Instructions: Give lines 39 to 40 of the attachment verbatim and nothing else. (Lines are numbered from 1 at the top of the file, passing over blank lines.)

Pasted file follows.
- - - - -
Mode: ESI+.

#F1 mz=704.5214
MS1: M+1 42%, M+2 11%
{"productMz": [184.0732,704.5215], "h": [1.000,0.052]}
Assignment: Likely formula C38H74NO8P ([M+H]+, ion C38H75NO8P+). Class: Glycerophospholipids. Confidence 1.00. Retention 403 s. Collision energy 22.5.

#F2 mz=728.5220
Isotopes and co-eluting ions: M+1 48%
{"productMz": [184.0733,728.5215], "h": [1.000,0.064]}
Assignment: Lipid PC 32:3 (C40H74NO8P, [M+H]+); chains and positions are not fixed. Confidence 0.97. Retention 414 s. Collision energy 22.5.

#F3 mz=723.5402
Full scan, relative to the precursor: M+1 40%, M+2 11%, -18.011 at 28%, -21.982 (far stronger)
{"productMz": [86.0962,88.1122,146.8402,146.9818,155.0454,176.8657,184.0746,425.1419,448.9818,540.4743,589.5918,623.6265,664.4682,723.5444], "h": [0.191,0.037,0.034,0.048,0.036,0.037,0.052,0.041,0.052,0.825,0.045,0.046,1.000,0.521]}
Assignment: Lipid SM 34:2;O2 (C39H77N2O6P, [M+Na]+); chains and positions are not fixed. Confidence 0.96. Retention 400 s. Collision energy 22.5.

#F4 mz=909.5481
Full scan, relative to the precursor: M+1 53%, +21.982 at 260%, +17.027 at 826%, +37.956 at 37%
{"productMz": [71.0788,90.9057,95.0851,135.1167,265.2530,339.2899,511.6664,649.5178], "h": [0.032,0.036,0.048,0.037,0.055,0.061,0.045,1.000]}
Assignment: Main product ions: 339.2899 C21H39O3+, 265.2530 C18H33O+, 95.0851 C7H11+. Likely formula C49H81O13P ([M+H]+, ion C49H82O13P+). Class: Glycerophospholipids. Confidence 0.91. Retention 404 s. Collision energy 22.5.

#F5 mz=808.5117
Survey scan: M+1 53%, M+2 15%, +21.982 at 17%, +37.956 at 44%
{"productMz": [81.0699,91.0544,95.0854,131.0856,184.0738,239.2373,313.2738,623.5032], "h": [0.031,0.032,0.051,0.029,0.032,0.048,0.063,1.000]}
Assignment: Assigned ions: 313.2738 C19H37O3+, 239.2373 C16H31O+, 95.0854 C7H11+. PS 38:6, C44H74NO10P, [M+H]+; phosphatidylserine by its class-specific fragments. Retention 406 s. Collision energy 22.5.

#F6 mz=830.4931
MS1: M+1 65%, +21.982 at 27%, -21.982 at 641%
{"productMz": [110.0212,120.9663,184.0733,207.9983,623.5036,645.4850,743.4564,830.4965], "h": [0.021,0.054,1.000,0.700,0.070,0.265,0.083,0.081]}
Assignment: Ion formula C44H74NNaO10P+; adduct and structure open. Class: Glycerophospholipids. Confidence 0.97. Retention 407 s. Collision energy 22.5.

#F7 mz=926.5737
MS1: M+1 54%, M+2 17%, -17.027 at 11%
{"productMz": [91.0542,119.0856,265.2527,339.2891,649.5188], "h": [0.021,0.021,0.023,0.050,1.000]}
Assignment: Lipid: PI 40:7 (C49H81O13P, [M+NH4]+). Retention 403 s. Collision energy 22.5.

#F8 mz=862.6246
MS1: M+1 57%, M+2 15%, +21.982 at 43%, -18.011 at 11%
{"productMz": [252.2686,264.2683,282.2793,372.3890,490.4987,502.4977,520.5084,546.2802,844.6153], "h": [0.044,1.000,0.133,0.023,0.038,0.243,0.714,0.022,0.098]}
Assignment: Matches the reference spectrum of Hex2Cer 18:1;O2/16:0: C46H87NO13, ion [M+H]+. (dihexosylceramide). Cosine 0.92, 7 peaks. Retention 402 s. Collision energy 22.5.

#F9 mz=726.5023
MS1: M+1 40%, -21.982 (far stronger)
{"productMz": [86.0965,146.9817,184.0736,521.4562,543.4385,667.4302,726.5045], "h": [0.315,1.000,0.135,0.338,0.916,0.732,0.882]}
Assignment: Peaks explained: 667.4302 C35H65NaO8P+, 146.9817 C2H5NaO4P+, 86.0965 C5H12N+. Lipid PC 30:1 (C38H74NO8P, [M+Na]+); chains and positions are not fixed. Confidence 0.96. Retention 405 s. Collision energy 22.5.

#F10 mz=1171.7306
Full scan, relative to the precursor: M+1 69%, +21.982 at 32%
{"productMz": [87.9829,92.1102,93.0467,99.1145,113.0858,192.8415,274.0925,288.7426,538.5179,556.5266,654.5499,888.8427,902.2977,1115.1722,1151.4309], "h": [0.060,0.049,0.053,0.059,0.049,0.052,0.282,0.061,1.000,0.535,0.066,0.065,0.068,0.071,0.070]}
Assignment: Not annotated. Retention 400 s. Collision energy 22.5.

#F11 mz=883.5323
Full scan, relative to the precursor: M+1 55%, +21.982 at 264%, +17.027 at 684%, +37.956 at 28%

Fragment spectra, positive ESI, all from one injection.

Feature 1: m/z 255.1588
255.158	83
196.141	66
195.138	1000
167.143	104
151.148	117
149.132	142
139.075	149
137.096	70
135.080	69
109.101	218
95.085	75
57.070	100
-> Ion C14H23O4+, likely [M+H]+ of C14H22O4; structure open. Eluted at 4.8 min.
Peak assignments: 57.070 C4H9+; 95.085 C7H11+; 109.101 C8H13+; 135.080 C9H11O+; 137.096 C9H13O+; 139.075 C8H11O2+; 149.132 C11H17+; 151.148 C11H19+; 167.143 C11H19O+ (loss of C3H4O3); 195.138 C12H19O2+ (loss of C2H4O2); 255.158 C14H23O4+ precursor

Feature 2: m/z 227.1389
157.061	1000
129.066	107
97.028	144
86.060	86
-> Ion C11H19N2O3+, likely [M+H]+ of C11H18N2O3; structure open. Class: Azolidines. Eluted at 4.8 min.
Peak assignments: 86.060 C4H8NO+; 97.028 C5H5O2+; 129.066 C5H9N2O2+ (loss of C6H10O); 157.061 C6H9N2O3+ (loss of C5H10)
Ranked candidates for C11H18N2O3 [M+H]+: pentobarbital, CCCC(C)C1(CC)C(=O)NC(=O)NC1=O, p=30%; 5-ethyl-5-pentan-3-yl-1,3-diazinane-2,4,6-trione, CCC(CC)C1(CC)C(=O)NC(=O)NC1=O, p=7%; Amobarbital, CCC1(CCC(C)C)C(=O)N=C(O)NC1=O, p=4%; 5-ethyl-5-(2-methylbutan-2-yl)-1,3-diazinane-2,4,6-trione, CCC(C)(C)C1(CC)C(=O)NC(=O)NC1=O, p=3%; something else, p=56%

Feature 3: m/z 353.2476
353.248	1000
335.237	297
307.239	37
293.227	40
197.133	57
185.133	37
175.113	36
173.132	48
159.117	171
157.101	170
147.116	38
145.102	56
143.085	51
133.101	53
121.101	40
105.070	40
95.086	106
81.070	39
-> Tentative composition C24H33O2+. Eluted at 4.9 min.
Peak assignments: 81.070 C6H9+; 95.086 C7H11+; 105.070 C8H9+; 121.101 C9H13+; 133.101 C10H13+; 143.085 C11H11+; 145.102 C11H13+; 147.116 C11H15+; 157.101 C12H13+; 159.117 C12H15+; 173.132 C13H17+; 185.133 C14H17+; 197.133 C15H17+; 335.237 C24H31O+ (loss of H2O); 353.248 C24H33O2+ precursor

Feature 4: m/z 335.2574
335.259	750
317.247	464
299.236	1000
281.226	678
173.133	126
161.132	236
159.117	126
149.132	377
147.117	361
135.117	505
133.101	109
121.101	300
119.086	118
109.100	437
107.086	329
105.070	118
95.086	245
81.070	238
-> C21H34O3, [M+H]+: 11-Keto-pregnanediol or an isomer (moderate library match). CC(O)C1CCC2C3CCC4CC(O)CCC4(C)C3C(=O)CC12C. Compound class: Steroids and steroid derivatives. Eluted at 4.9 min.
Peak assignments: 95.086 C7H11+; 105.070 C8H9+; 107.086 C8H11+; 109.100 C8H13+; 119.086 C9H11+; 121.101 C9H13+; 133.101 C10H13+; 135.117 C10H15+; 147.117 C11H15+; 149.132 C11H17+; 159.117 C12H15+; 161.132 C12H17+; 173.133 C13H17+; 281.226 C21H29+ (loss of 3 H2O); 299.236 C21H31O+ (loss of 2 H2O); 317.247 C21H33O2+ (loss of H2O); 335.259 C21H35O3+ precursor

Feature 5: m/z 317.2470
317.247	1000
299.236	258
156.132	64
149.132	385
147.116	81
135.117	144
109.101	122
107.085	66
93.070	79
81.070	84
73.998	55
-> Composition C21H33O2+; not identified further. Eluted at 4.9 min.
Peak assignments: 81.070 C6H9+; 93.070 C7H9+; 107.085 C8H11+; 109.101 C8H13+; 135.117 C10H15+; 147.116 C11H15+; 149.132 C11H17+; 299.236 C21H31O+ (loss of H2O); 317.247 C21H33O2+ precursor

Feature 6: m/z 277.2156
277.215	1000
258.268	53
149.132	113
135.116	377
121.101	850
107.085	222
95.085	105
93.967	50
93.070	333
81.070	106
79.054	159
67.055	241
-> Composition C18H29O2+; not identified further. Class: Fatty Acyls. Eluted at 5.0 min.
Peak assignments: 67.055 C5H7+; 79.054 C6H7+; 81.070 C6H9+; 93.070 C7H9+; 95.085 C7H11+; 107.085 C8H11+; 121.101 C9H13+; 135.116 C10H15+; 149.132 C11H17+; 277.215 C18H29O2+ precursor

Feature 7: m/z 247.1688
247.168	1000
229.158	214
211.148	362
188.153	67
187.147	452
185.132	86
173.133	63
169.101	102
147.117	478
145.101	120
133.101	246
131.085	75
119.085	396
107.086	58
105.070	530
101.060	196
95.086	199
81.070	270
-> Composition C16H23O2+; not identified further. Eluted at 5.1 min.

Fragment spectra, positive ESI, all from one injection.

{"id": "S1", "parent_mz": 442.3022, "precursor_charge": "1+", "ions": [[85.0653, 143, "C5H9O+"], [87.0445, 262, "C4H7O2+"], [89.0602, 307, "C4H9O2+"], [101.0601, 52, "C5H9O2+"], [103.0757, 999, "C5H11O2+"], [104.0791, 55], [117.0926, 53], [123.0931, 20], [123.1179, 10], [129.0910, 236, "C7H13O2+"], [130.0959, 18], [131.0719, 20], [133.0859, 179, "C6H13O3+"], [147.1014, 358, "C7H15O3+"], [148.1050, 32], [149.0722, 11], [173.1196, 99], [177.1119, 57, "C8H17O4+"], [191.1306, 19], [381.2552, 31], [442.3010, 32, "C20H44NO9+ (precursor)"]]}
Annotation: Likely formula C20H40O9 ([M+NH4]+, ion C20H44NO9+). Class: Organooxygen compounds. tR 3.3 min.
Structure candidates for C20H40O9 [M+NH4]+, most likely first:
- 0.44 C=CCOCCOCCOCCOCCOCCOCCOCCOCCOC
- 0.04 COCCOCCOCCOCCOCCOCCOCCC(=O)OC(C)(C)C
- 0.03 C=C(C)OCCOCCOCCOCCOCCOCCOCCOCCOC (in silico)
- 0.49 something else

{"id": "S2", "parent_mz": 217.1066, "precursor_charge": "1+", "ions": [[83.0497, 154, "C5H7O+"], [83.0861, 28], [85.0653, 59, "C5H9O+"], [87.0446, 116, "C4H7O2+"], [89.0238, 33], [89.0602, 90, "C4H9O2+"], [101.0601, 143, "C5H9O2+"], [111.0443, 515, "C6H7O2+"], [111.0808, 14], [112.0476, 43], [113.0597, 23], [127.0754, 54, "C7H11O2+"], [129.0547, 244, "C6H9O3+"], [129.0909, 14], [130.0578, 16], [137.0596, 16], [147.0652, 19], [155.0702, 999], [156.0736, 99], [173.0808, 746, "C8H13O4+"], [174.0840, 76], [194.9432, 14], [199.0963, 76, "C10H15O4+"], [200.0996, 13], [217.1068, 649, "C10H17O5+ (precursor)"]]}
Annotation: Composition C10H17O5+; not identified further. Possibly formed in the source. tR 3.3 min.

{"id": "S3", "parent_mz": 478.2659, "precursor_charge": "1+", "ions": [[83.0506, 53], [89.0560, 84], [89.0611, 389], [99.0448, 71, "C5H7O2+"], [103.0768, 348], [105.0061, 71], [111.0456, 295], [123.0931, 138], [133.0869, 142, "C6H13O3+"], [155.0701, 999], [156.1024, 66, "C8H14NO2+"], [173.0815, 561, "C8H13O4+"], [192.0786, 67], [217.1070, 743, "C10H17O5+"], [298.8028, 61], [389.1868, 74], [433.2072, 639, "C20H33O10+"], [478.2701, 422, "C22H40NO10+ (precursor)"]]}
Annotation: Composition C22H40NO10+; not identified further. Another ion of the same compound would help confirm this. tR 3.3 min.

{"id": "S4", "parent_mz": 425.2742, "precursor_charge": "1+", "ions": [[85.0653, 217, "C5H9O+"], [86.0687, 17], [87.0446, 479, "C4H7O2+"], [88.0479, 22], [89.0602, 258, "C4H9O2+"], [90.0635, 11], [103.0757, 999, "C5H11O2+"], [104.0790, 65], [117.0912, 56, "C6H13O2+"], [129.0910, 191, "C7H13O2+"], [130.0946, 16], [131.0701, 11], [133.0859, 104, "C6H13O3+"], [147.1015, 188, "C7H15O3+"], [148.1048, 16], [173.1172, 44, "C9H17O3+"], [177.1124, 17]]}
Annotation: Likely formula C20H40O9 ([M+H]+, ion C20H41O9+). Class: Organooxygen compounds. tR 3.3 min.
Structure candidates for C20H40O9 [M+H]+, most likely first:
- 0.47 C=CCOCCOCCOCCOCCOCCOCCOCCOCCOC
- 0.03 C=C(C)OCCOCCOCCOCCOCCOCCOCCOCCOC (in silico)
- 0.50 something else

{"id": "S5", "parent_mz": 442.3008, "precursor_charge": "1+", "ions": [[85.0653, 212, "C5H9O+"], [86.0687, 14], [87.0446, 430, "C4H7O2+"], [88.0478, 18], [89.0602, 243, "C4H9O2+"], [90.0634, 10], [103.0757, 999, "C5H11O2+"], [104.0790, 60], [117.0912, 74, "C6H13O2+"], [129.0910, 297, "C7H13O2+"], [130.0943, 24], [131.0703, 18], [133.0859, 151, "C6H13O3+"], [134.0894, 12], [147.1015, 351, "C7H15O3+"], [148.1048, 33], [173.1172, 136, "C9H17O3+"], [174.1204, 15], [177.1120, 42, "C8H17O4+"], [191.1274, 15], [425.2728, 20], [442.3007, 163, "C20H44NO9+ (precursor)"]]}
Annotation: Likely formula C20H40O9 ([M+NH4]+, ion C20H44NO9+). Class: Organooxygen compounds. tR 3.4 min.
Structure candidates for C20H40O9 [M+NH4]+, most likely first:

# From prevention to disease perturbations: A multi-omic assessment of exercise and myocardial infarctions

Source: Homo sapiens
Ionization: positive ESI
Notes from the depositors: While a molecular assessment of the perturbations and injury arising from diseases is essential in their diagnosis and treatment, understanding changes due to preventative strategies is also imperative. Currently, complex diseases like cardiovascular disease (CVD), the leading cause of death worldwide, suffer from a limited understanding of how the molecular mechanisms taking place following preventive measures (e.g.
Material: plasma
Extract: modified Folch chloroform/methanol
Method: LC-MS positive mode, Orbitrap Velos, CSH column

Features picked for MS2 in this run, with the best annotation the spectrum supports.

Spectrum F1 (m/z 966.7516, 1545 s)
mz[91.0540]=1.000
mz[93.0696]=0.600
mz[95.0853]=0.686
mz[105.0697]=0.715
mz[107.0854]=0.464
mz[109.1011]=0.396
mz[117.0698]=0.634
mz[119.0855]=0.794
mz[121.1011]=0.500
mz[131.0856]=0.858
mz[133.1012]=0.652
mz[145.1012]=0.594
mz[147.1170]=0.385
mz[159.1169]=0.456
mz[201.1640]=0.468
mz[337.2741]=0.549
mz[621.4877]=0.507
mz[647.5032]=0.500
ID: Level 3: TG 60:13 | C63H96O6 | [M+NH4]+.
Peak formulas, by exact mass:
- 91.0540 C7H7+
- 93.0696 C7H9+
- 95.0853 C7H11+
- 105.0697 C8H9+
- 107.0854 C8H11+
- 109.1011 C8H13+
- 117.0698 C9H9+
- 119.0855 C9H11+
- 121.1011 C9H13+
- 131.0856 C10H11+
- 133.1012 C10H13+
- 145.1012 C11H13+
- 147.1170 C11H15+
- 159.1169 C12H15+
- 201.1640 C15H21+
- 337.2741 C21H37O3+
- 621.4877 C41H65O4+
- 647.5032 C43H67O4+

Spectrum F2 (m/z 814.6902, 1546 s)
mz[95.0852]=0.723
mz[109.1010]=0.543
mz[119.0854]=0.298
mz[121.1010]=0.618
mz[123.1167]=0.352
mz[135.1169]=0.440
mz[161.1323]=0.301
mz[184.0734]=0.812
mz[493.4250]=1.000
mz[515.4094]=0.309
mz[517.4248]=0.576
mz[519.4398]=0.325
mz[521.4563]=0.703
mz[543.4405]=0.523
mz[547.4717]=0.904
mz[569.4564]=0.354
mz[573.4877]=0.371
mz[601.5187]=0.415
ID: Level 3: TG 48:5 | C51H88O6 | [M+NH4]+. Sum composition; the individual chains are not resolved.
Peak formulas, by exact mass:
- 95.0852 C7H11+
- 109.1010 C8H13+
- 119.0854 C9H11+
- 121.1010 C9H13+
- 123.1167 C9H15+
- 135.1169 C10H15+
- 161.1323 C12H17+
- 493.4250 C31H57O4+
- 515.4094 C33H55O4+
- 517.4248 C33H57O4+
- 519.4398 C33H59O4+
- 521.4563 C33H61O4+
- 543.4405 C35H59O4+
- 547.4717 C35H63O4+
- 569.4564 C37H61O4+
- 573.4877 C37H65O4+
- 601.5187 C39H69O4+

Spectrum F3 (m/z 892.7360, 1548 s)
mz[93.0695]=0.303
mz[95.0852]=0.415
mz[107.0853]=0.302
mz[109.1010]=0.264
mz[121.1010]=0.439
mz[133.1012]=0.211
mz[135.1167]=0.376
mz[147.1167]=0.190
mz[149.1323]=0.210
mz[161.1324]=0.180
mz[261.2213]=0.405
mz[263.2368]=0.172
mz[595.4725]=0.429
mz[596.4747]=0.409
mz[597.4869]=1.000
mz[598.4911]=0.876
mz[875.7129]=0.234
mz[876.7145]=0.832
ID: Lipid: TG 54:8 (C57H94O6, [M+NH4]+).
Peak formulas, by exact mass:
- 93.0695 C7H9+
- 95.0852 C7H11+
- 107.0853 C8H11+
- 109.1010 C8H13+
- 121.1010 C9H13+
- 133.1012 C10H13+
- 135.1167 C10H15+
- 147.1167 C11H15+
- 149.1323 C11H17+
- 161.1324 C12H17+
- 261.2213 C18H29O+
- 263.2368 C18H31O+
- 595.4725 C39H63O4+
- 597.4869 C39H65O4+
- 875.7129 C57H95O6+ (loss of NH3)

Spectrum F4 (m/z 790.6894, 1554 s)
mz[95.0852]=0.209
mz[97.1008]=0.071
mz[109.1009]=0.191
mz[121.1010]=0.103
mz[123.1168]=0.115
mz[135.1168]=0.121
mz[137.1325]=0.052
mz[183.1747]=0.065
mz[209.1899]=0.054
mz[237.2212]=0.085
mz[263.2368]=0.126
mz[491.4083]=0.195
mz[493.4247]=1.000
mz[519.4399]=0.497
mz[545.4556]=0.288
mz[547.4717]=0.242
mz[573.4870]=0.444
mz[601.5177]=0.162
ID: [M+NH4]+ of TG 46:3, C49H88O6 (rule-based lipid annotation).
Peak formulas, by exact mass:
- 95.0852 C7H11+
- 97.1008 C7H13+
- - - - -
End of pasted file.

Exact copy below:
Full scan, relative to the precursor: M+1 69%, +21.982 at 32%
{"productMz": [87.9829,92.1102,93.0467,99.1145,113.0858,192.8415,274.0925,288.7426,538.5179,556.5266,654.5499,888.8427,902.2977,1115.1722,1151.4309], "h": [0.060,0.049,0.053,0.059,0.049,0.052,0.282,0.061,1.000,0.535,0.066,0.065,0.068,0.071,0.070]}